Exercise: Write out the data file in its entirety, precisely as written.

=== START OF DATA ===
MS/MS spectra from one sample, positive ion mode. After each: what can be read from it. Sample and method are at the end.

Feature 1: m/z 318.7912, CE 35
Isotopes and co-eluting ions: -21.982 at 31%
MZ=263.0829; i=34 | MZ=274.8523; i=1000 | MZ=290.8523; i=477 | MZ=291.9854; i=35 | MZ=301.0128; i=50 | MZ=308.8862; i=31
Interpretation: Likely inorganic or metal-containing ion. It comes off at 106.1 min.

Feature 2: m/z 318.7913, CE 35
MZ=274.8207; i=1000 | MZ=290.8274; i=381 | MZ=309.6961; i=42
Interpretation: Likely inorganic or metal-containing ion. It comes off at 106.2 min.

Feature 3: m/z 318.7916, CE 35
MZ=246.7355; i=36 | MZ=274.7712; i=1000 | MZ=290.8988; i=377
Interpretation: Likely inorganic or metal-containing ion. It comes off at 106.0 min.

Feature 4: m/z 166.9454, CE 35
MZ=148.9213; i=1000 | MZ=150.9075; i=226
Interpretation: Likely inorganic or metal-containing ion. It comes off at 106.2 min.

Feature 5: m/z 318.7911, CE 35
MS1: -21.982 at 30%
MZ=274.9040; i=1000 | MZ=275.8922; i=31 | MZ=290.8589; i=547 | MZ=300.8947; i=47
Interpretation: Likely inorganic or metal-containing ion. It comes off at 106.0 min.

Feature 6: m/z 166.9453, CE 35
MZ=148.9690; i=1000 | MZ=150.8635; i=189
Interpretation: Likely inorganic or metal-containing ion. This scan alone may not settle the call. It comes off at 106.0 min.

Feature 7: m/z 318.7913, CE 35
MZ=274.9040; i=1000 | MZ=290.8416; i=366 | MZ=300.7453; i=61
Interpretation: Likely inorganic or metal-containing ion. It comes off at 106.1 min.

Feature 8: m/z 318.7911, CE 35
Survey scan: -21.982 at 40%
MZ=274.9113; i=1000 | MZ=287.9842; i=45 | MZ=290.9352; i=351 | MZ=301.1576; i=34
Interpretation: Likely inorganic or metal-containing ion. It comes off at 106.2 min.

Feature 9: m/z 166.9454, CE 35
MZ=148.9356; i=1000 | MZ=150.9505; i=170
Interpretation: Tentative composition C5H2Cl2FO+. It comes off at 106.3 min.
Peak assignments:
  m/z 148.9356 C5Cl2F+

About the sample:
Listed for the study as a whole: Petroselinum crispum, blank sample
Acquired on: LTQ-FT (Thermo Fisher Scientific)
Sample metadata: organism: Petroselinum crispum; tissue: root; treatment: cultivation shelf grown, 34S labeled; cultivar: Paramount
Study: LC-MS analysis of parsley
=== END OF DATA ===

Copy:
MS/MS spectra from one sample, positive ion mode. After each: what can be read from it. Sample and method are at the end.

Feature 1: m/z 318.7912, CE 35
Isotopes and co-eluting ions: -21.982 at 31%
MZ=263.0829; i=34 | MZ=274.8523; i=1000 | MZ=290.8523; i=477 | MZ=291.9854; i=35 | MZ=301.0128; i=50 | MZ=308.8862; i=31
Interpretation: Likely inorganic or metal-containing ion. It comes off at 106.1 min.

Feature 2: m/z 318.7913, CE 35
MZ=274.8207; i=1000 | MZ=290.8274; i=381 | MZ=309.6961; i=42
Interpretation: Likely inorganic or metal-containing ion. It comes off at 106.2 min.

Feature 3: m/z 318.7916, CE 35
MZ=246.7355; i=36 | MZ=274.7712; i=1000 | MZ=290.8988; i=377
Interpretation: Likely inorganic or metal-containing ion. It comes off at 106.0 min.

Feature 4: m/z 166.9454, CE 35
MZ=148.9213; i=1000 | MZ=150.9075; i=226
Interpretation: Likely inorganic or metal-containing ion. It comes off at 106.2 min.

Feature 5: m/z 318.7911, CE 35
MS1: -21.982 at 30%
MZ=274.9040; i=1000 | MZ=275.8922; i=31 | MZ=290.8589; i=547 | MZ=300.8947; i=47
Interpretation: Likely inorganic or metal-containing ion. It comes off at 106.0 min.

Feature 6: m/z 166.9453, CE 35
MZ=148.9690; i=1000 | MZ=150.8635; i=189
Interpretation: Likely inorganic or metal-containing ion. This scan alone may not settle the call. It comes off at 106.0 min.

Feature 7: m/z 318.7913, CE 35
MZ=274.9040; i=1000 | MZ=290.8416; i=366 | MZ=300.7453; i=61
Interpretation: Likely inorganic or metal-containing ion. It comes off at 106.1 min.

Feature 8: m/z 318.7911, CE 35
Survey scan: -21.982 at 40%
MZ=274.9113; i=1000 | MZ=287.9842; i=45 | MZ=290.9352; i=351 | MZ=301.1576; i=34
Interpretation: Likely inorganic or metal-containing ion. It comes off at 106.2 min.

Feature 9: m/z 166.9454, CE 35
MZ=148.9356; i=1000 | MZ=150.9505; i=170
Interpretation: Tentative composition C5H2Cl2FO+. It comes off at 106.3 min.
Peak assignments:
  m/z 148.9356 C5Cl2F+

About the sample:
Listed for the study as a whole: Petroselinum crispum, blank sample
Acquired on: LTQ-FT (Thermo Fisher Scientific)
Sample metadata: organism: Petroselinum crispum; tissue: root; treatment: cultivation shelf grown, 34S labeled; cultivar: Paramount
Study: LC-MS analysis of parsley